The fact that the Respondent was aware of Complainant and intended to benefit from the value of the HONDA mark is further demonstrated by the Respondent’s use of the Domain Name to display pay-per-click advertisements targeted toward the Domain Name’s trademark meaning.
The practice of using a domain name to display links advertising the availability of the domain name for sale on a website like “www.sedo.com” is a well-recognized form of cyberpiracy.
Use of the Domain Name to re-direct visitors to a webpage within “www.honda.com”also constitutes evidence of bad faith since this “allow[s] the Respondent to divert future users to competing web sites after having built up mistaken confidence in the source of that content”: Altavista Co. v. Brunosousa, WIPO Case No. D2002-0109 (emphasis in original) and because it “interferes with Complainant’s ability to control the use of its own trademarks on the Internet, including whether and how domain names incorporating those trademarks resolve to particular websites. It also raises the risk that the Respondent could use the disputed domain name to resolve to the Respondent’s own website or to a website of another competitor”: American Honda Motor Co., Inc. v. Ryan G. Foo, WIPO Case No. D2015-0829.
The Respondent’s bad faith is also evinced by the Respondent’s registration of numerous domain names consisting of misspellings of famous trademarks names, according to the database of Whoisology, in which the Respondent’s email address is the registrant’s email address as shown in the WhoIs record.
The Respondent did not reply to the Complainant’s contentions.
6. Discussion and Findings
In accordance with paragraph 4(a) the Policy, a complainant requesting the transfer of a domain name must prove the following three elements: (i) the respondent’s domain name is identical or confusingly similar to a trademark or service mark in which the complainant has rights; (ii) the respondent has no rights or legitimate interests in the domain name; and (iii) the respondent has registered the domain name and is using it in bad faith.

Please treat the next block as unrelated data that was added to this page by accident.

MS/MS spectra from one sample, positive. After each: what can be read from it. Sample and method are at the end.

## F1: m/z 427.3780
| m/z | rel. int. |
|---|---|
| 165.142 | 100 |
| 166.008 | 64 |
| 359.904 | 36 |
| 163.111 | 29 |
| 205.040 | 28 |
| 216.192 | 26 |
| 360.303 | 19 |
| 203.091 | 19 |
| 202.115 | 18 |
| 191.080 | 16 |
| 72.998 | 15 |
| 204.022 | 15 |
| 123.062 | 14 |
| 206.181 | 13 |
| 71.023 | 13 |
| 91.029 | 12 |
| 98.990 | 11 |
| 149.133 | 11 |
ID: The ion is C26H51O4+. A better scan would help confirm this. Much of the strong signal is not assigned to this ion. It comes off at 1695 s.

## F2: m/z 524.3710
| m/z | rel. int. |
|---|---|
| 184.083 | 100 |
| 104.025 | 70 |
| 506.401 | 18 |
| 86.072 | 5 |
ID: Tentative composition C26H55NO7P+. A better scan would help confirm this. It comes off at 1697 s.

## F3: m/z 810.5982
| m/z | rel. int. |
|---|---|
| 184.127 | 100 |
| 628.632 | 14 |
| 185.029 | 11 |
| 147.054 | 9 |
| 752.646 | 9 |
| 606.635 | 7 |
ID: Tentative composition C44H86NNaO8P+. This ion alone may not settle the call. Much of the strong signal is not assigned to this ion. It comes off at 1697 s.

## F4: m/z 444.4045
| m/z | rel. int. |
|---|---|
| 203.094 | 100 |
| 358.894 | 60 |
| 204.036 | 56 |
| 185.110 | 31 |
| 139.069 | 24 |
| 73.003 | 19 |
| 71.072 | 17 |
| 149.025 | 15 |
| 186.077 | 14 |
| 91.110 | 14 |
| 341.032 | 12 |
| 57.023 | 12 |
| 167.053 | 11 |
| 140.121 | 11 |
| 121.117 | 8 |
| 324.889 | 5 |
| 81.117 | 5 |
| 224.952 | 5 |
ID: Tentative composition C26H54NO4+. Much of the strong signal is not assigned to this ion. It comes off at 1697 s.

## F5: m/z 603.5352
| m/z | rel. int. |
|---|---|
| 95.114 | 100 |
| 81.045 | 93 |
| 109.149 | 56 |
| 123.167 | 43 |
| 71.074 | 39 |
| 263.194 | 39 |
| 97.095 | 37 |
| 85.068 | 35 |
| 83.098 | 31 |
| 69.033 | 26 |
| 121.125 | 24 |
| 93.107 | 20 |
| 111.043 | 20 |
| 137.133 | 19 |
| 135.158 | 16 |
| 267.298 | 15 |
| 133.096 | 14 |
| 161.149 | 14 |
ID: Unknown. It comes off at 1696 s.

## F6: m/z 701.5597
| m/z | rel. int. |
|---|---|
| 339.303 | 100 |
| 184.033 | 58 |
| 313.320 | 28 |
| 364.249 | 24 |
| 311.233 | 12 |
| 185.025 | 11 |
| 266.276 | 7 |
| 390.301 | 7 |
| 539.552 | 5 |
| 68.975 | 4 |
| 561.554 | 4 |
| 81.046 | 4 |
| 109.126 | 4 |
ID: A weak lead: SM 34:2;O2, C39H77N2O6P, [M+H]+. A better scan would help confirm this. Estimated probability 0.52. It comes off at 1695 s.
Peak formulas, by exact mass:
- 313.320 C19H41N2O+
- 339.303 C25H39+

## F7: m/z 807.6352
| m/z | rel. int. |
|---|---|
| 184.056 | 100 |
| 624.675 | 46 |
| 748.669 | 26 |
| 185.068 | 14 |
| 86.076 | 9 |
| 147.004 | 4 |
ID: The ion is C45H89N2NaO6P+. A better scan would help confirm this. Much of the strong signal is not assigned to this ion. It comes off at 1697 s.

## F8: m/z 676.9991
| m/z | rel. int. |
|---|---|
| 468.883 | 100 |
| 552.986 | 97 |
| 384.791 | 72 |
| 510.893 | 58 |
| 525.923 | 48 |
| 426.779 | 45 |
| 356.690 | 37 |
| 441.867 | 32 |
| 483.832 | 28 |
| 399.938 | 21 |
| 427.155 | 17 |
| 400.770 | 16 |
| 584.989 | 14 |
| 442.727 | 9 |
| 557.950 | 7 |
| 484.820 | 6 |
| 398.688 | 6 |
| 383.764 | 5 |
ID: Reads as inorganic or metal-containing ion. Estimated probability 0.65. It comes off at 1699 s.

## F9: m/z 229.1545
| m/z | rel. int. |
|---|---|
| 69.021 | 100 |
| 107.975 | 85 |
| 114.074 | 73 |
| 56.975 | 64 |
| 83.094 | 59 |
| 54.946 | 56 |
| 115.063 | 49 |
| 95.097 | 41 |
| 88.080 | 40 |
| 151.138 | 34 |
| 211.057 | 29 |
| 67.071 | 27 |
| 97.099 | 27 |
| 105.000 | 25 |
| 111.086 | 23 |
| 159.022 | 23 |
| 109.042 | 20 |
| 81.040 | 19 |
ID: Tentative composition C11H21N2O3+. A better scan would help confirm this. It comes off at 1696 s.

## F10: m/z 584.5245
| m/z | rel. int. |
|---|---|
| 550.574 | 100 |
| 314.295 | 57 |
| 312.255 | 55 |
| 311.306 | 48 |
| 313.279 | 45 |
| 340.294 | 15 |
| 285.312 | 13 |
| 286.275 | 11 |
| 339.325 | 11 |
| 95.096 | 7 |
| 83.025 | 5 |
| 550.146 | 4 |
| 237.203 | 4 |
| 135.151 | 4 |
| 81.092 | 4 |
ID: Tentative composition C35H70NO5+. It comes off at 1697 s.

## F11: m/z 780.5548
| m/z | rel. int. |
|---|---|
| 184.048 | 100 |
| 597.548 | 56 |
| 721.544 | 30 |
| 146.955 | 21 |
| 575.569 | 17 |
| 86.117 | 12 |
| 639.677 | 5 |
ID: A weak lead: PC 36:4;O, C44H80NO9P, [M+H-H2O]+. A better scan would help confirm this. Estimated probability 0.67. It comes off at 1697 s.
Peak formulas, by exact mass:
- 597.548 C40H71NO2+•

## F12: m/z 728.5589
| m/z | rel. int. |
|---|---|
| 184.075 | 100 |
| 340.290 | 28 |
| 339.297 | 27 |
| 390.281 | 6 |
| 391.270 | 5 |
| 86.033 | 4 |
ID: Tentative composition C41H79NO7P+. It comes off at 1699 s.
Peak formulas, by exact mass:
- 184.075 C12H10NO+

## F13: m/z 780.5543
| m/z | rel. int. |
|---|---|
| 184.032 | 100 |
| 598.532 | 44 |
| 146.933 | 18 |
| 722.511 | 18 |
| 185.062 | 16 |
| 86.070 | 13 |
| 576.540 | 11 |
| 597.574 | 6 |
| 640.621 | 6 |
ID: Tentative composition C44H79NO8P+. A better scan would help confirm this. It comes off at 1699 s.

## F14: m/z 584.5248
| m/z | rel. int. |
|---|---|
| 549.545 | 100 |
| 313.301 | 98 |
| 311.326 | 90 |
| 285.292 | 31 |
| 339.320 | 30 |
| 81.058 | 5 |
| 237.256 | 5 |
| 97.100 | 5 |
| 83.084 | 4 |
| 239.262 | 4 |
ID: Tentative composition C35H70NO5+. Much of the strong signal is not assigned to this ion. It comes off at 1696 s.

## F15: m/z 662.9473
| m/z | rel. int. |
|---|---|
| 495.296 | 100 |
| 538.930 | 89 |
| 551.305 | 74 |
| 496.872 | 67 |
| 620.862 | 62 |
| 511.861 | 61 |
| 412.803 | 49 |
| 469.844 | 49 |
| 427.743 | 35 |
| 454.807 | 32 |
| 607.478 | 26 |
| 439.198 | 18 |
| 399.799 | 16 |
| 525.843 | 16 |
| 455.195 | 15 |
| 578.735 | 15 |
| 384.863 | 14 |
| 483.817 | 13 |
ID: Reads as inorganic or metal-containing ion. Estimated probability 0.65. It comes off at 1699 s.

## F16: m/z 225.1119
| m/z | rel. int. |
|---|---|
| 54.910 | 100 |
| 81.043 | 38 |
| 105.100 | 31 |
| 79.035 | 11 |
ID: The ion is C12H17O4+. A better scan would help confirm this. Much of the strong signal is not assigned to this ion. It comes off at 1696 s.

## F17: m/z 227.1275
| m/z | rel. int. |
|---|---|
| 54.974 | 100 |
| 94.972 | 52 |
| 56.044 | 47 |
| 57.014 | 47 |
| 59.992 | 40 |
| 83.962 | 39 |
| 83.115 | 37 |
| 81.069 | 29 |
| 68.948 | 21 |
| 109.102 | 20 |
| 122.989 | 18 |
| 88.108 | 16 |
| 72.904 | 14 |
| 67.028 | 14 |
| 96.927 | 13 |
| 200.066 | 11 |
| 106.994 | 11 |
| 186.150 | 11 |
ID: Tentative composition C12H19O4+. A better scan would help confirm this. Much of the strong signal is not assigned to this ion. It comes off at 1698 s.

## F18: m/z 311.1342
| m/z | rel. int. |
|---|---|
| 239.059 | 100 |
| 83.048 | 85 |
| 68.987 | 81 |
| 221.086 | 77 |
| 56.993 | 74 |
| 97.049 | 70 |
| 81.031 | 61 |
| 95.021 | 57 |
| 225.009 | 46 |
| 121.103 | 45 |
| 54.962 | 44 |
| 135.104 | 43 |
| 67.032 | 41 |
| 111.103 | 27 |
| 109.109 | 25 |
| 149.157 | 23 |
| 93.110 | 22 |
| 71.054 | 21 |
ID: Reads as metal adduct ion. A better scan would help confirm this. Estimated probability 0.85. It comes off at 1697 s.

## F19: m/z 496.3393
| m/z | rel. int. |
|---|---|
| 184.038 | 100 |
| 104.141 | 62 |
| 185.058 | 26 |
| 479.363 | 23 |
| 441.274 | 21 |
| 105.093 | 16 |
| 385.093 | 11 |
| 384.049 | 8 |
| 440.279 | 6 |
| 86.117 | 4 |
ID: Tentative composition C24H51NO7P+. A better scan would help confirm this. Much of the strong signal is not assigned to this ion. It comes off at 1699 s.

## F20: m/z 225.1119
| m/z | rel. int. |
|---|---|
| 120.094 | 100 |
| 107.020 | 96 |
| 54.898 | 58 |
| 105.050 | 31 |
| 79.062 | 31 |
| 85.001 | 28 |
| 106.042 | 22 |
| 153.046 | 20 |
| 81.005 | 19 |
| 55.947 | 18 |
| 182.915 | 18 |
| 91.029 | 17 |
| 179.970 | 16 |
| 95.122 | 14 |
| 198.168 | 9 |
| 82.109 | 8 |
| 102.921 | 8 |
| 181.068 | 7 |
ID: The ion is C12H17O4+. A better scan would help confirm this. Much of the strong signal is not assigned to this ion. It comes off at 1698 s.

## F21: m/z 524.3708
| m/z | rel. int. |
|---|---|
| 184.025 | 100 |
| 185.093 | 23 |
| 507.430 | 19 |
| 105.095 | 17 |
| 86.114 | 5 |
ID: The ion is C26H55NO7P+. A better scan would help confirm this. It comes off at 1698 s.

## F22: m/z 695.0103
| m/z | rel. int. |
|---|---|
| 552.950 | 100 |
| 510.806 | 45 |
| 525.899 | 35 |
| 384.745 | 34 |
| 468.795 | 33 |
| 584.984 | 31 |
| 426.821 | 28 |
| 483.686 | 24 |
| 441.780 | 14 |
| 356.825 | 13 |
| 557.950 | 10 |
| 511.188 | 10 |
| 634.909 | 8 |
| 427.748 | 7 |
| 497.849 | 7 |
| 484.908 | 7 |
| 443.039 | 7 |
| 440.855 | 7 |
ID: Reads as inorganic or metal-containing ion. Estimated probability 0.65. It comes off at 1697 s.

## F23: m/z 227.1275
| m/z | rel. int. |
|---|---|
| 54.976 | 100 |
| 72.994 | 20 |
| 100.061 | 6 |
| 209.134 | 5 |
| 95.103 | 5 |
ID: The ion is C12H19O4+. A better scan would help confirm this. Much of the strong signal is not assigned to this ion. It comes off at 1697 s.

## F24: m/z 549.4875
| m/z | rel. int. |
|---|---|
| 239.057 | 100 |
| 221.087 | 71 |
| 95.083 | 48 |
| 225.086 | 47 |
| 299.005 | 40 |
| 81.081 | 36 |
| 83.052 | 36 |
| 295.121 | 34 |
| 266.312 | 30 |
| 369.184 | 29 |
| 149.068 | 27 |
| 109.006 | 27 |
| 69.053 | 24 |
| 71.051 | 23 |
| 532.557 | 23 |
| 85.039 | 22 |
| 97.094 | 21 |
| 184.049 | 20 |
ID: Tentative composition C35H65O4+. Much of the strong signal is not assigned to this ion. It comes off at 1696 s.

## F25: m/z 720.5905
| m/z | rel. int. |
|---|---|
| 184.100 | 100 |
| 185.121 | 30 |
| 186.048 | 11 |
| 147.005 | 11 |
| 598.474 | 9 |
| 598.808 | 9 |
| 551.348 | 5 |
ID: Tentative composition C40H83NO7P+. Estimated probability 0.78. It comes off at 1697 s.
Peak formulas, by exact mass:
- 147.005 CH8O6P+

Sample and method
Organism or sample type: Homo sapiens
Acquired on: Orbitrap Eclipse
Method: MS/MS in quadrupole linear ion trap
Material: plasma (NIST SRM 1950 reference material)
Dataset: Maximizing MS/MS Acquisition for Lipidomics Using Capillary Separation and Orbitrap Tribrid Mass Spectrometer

Under paragraph 15(a) of the Rules, “A Panel shall decide a complaint on the basis of the statements and documents submitted and in accordance with the Policy, these Rules and any rules and principles of law that it deems applicable.”
A respondent is not obliged to participate in a proceeding under the Policy but if it fails to do so, asserted facts may be taken as true and reasonable inferences may be drawn from the information provided by the complainant. See Reuters Limited v. Global Net 2000, Inc, WIPO Case No. D2000-0441.
A. Identical or Confusingly Similar
The Complainant, as exclusive licensee in the United States of the HONDA trademark, has rights in that mark, first registered in that country by its parent company in 1967.
The Domain Name consists of that mark, preceded by the geographic names “Richfield” and “Bloomington” and followed by the generic Top-Level Domain (“.com”), generally regarded as irrelevant for the purpose of determining whether a disputed domain name is identical or confusingly similar: Magnum Piering, Inc. v. The Mudjackers and Garwood S. Wilson, Sr., WIPO Case No. D2000-1525; Rollerblade, Inc. v. Chris McCrady, WIPO Case No. D2000-0429.
Many cases have established that the test of confusing similarity under the Policy is confined to a comparison of the disputed domain name and the trademark alone, independent of the other marketing and use factors, such as the “Sleekcraft factors” – AMF Inc. v. Sleekcraft Boats, 599 F.2d 341,346 (9th Cir. 1979), usually considered in trademark infringement or unfair competition cases. See BWT Brands, Inc and British American Tobacco (Brands), Inc v. NABR, WIPO Case No. D2001-1480; Britannia Building Society v. Britannia Fraud Prevention, WIPO Case No. D2001-0505; Wal-Mart Stores, Inc. v. Richard MacLeod d/b/a For Sale, WIPO Case No. D2000-0662; Koninklijke Philips Electronics N.V. v. In Seo Kim, WIPO Case No. D2001-1195; Vivendi Universal v. Mr. Jay David Sallen and GO247.COM,Inc., WIPO Case No. D2001-1121, and the cases there cited. See also the similar approach adopted by the U.S. Federal court in Northern Light Tech., Inc. v. N. Lights Club 2000 U.S. Dist. LEXIS 4732 (D. Mass. March 31, 2000).
The Panel accepts the Complainant’s submission that the addition of the geographic names “Richfield” and “Bloomington” to the famous HONDA mark does not serve to distinguish the Domain Name from the Complainant’s trademark but rather strengthens the impression that the Domain Name refers to the website of a Complainant’s dealer located in Richfield, Minnesota. See American Honda Motor Co., Inc. v. Domain Administrator - WhoIs Watchdog / Honda Automobile Customer Service - American Honda Motor Co., Inc., WIPO Case No. D2015-0559 (transferring <sanjosehonda.com>) and Bayerische Motoren Werke AG, Rolls-Royce Motor Cars Limited v. Ed Slingsby, SC Net, WIPO Case No. D2015-0268 (transferring domain names including <chicagorollsroyce.com>).
Accordingly the Panel finds the Domain Name to be confusingly similar to the HONDA mark, in which the Complainant has rights.
B. Rights or Legitimate Interests